There is a certain irony in President Donald Trump’s frequently expressed desire to withdraw from the endless wars that have characterized the so-called “global war on terror” initiated by George W. Bush in 2001. The problem is that Trump has expressed such sentiments both when he was running for office and also as recently as last week without actually doing anything to bring about change. In fact, the greatly ballyhooed “withdrawal” from Syria turned out to be more like a relocation of existing military assets, with soldiers moving from Syria’s northern border to take up new positions to continue control of the Iraqi oil fields in the country’s southeast. Indeed, the number of American soldiers in Syria may have actually been increased with armor units being transferred from their base in Iraq.
The all too characteristic Trumpean flip-flop on Syria may have been due to pressure from congress and the media, who were bleating over how the departure of U.S. troops was a grave mistake, but if that is true it is a tribute to the abysmal ignorance of America’s Solons on the Potomac and the presstitutes who echo their bipartisan myopia. In truth, clinging to the Syrian oil wells makes no sense just as the war in the north served no purpose. The petroleum production is not enough to pay for the occupation, even if the oil is successfully stolen and sold, by no means a certainty as the rest of the world minus Israel regards it as the property of Damascus.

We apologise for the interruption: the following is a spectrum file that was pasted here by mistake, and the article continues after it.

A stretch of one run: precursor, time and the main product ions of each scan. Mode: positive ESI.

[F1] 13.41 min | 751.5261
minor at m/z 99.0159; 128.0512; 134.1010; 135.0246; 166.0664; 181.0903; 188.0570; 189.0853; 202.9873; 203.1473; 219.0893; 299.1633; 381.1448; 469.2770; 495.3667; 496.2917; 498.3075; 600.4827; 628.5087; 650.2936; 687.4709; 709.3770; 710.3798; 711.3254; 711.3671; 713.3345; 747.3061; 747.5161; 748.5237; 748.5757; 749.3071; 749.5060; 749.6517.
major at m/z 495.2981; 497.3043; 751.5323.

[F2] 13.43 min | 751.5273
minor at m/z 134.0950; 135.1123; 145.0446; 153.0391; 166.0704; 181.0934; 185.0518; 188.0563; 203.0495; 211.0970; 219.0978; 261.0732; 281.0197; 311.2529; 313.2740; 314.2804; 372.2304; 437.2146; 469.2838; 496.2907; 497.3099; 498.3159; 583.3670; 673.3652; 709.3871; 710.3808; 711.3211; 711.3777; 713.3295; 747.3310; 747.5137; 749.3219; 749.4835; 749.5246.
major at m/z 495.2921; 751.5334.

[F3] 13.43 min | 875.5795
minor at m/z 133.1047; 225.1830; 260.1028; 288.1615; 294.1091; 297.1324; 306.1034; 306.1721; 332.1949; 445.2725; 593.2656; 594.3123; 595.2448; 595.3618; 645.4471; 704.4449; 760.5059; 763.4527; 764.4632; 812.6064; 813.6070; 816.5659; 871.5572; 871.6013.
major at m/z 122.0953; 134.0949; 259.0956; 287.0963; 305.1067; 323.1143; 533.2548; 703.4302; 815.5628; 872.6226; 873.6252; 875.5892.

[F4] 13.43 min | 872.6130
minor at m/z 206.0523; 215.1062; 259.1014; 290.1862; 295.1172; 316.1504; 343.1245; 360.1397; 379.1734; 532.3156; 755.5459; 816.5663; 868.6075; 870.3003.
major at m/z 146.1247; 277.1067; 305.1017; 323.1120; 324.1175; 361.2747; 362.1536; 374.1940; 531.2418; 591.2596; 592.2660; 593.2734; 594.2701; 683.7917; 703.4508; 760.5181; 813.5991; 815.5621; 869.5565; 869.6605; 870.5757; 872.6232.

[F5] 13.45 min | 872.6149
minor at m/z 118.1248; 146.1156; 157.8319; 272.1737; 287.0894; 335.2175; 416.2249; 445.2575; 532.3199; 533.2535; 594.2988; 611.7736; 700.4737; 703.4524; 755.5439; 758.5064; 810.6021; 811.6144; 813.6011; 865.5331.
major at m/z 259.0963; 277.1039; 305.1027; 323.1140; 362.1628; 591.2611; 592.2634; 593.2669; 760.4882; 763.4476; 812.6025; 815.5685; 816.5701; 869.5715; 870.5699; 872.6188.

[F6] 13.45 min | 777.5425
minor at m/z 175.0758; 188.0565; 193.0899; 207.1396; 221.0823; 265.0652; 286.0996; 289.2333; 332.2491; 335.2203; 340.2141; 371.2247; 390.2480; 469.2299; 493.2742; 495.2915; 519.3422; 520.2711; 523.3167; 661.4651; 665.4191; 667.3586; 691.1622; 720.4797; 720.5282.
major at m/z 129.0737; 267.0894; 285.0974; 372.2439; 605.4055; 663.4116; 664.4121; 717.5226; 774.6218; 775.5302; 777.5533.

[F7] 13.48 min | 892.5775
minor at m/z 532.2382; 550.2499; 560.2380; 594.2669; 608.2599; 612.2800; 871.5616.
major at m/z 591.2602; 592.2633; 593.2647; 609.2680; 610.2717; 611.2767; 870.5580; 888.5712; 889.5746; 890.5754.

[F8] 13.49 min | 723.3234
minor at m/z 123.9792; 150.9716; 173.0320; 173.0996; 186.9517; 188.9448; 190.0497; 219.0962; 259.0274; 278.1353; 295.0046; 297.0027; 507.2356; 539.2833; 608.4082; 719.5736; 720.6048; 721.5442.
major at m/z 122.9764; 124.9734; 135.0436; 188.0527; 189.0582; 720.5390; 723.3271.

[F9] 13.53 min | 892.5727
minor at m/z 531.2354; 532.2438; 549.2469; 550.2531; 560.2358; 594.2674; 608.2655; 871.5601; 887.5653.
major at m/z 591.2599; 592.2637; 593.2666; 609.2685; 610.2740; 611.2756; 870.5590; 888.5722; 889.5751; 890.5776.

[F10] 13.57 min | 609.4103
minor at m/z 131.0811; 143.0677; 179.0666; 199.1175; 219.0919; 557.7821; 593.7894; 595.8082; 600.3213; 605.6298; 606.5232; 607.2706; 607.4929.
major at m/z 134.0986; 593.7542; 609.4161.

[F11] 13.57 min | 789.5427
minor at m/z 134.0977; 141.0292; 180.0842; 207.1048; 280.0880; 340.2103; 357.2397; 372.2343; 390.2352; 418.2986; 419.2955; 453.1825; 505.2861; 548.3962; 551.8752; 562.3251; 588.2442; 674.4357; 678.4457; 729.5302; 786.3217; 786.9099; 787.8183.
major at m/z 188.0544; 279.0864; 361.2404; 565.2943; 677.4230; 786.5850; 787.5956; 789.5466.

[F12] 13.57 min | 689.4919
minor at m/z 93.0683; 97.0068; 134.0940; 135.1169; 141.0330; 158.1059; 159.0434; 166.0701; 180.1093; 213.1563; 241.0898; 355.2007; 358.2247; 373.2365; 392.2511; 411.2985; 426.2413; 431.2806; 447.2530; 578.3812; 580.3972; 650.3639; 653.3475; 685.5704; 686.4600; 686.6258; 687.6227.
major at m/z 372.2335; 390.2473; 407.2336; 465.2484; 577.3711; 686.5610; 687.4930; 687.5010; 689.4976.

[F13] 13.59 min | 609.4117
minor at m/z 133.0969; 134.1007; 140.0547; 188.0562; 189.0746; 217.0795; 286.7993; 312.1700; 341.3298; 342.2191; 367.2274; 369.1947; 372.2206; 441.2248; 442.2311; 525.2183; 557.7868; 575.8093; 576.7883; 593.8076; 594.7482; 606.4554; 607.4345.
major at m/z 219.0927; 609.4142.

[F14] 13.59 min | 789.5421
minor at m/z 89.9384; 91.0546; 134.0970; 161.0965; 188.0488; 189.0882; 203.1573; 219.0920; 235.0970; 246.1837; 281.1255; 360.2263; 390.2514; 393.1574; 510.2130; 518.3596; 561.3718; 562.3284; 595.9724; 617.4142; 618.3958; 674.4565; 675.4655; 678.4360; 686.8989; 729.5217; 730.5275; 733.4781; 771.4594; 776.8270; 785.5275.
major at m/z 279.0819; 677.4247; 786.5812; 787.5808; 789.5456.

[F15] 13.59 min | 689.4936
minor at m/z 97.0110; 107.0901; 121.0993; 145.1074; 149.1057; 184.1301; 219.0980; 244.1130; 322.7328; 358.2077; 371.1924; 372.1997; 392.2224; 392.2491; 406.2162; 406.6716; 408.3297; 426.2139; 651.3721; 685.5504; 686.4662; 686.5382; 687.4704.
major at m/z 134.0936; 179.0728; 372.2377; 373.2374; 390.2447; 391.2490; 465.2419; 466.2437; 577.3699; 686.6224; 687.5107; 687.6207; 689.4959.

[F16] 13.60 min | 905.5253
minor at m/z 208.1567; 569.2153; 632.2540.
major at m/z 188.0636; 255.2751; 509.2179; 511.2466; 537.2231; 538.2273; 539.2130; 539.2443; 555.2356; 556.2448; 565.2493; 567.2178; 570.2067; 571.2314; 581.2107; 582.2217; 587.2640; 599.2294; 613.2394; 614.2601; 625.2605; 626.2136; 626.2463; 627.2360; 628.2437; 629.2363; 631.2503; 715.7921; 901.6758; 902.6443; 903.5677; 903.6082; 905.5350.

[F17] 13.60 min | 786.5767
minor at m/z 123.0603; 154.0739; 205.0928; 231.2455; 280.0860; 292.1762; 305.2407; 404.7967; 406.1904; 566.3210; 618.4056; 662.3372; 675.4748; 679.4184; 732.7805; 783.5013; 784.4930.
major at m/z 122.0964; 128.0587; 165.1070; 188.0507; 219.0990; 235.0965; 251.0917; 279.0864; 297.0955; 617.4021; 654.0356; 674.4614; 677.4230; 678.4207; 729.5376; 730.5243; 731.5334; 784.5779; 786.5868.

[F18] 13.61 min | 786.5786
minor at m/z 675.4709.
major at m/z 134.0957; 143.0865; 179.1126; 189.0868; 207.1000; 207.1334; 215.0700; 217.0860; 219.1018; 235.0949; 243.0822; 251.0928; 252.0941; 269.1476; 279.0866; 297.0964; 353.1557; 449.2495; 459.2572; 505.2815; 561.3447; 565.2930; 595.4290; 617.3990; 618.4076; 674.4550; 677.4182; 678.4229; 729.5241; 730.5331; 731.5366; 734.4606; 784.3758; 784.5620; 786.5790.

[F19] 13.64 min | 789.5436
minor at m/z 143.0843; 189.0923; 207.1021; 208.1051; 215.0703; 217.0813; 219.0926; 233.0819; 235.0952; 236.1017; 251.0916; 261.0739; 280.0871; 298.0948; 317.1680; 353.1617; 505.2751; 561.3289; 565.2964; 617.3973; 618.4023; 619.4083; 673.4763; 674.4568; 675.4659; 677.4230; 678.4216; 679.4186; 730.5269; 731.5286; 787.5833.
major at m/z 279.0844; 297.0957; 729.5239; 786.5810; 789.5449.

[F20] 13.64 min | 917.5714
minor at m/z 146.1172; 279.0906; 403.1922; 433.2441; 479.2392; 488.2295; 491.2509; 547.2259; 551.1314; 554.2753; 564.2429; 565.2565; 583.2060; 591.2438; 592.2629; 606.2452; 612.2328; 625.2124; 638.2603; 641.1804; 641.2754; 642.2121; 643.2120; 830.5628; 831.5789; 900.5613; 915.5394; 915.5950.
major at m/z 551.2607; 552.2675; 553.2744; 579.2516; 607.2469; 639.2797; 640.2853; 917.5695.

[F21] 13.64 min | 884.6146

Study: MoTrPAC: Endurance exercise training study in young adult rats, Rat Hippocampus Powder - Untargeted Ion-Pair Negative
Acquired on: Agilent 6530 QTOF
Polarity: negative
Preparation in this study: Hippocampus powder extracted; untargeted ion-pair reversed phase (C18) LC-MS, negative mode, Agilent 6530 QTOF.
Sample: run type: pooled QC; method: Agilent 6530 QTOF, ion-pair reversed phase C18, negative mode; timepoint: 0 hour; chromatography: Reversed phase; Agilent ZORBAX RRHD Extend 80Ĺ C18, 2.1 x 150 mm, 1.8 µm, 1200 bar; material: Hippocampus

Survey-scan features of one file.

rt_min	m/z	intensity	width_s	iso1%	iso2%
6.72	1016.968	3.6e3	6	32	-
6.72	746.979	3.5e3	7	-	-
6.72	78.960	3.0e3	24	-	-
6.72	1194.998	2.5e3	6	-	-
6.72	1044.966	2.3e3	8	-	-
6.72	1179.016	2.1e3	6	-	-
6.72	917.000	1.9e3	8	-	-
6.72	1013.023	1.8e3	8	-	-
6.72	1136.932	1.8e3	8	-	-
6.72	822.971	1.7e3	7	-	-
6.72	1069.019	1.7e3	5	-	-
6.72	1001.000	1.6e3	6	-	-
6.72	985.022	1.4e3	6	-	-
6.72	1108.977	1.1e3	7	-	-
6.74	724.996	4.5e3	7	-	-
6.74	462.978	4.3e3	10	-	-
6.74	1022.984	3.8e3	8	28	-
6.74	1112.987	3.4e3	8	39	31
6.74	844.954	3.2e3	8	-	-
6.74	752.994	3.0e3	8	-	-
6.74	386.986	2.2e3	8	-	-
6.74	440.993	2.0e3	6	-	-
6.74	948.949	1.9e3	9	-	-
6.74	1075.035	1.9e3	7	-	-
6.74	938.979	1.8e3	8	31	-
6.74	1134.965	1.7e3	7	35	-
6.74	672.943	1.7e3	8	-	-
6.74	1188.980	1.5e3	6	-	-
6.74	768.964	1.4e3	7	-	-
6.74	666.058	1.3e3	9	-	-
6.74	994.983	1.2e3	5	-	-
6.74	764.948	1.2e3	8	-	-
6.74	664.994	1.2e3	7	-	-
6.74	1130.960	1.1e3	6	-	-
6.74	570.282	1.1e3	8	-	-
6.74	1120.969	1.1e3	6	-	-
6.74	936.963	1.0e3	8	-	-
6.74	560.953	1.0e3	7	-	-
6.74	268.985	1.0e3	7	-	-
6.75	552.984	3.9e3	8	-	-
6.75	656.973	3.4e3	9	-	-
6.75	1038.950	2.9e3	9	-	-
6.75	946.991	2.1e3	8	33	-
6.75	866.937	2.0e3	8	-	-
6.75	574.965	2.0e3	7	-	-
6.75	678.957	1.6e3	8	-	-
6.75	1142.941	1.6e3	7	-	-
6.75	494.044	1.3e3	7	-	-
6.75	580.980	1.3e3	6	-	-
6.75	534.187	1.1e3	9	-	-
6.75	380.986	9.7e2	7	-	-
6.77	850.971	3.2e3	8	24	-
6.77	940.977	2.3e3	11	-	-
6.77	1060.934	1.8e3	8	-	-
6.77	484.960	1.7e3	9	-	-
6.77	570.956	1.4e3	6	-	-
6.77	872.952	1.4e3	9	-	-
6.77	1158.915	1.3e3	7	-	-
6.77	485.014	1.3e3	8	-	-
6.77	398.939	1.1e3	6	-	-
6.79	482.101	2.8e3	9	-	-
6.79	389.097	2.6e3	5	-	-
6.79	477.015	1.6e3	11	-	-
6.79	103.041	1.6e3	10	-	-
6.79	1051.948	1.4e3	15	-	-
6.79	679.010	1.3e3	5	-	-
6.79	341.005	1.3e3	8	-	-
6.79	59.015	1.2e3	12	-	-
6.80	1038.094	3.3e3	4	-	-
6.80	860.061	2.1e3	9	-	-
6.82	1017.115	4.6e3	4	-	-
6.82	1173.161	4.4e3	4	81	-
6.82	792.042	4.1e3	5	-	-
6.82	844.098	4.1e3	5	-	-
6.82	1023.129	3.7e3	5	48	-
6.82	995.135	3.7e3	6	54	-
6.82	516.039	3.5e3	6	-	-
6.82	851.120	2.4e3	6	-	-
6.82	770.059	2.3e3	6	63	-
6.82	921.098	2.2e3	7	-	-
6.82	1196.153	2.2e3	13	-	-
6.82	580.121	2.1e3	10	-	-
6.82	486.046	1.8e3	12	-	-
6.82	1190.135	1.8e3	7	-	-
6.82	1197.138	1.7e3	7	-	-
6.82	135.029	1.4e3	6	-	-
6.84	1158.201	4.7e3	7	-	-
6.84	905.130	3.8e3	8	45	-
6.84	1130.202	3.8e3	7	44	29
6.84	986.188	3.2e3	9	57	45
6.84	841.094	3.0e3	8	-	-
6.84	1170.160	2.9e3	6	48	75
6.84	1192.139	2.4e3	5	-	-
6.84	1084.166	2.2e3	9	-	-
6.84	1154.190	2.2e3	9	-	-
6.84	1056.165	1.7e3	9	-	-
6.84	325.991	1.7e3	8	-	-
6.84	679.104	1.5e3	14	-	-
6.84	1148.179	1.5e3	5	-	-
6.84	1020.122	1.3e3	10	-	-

And to be sure, congress-critters know all about winners and losers. The mainstream media has been full of utter nonsense, including claims that Russia, Iran and Syria were all winners due to the American pull-out while neoliberal democracy promotion in the Middle East has suffered a defeat and Israel is now under threat. And, of course, the United States has to its shame betrayed yet another ally in the Kurds while also losing all credibility worldwide.
No one has, of course, examined any of the claims being made by the interventionist crowd. How Russia has won in taking on a client state that it cannot afford, or Iran in maintaining an extraterritorial presence that is regularly bombed by Israel, is by no means clear. President al-Assad meanwhile has the not so enviable task of putting his country back together. Meanwhile the Kurds will manage by cutting their own deal with Syria and Turkey with Russia serving as guarantor of the arrangement.
The real reasons for maintaining a U.S. military presence in Syria all have to do with Israel, which has long supported a fracturing of that country into its constituent parts both to weaken it as an adversary and to enable the Jewish state to steal still more of its land, possibly to include the sparsely populated oil producing region. Israel also wants a robust American military presence in Syria to prevent Iran from turning it into a base for attacks across the border, an unlikely prospect but one that has resonated with the U.S. Congress. Indeed, deterring Iran is the reason most often cited by both Washington and Tel Aviv for American interference in Syria, where it has no other actual interest apart from an apparent demented desire to remove President Bashar al-Assad.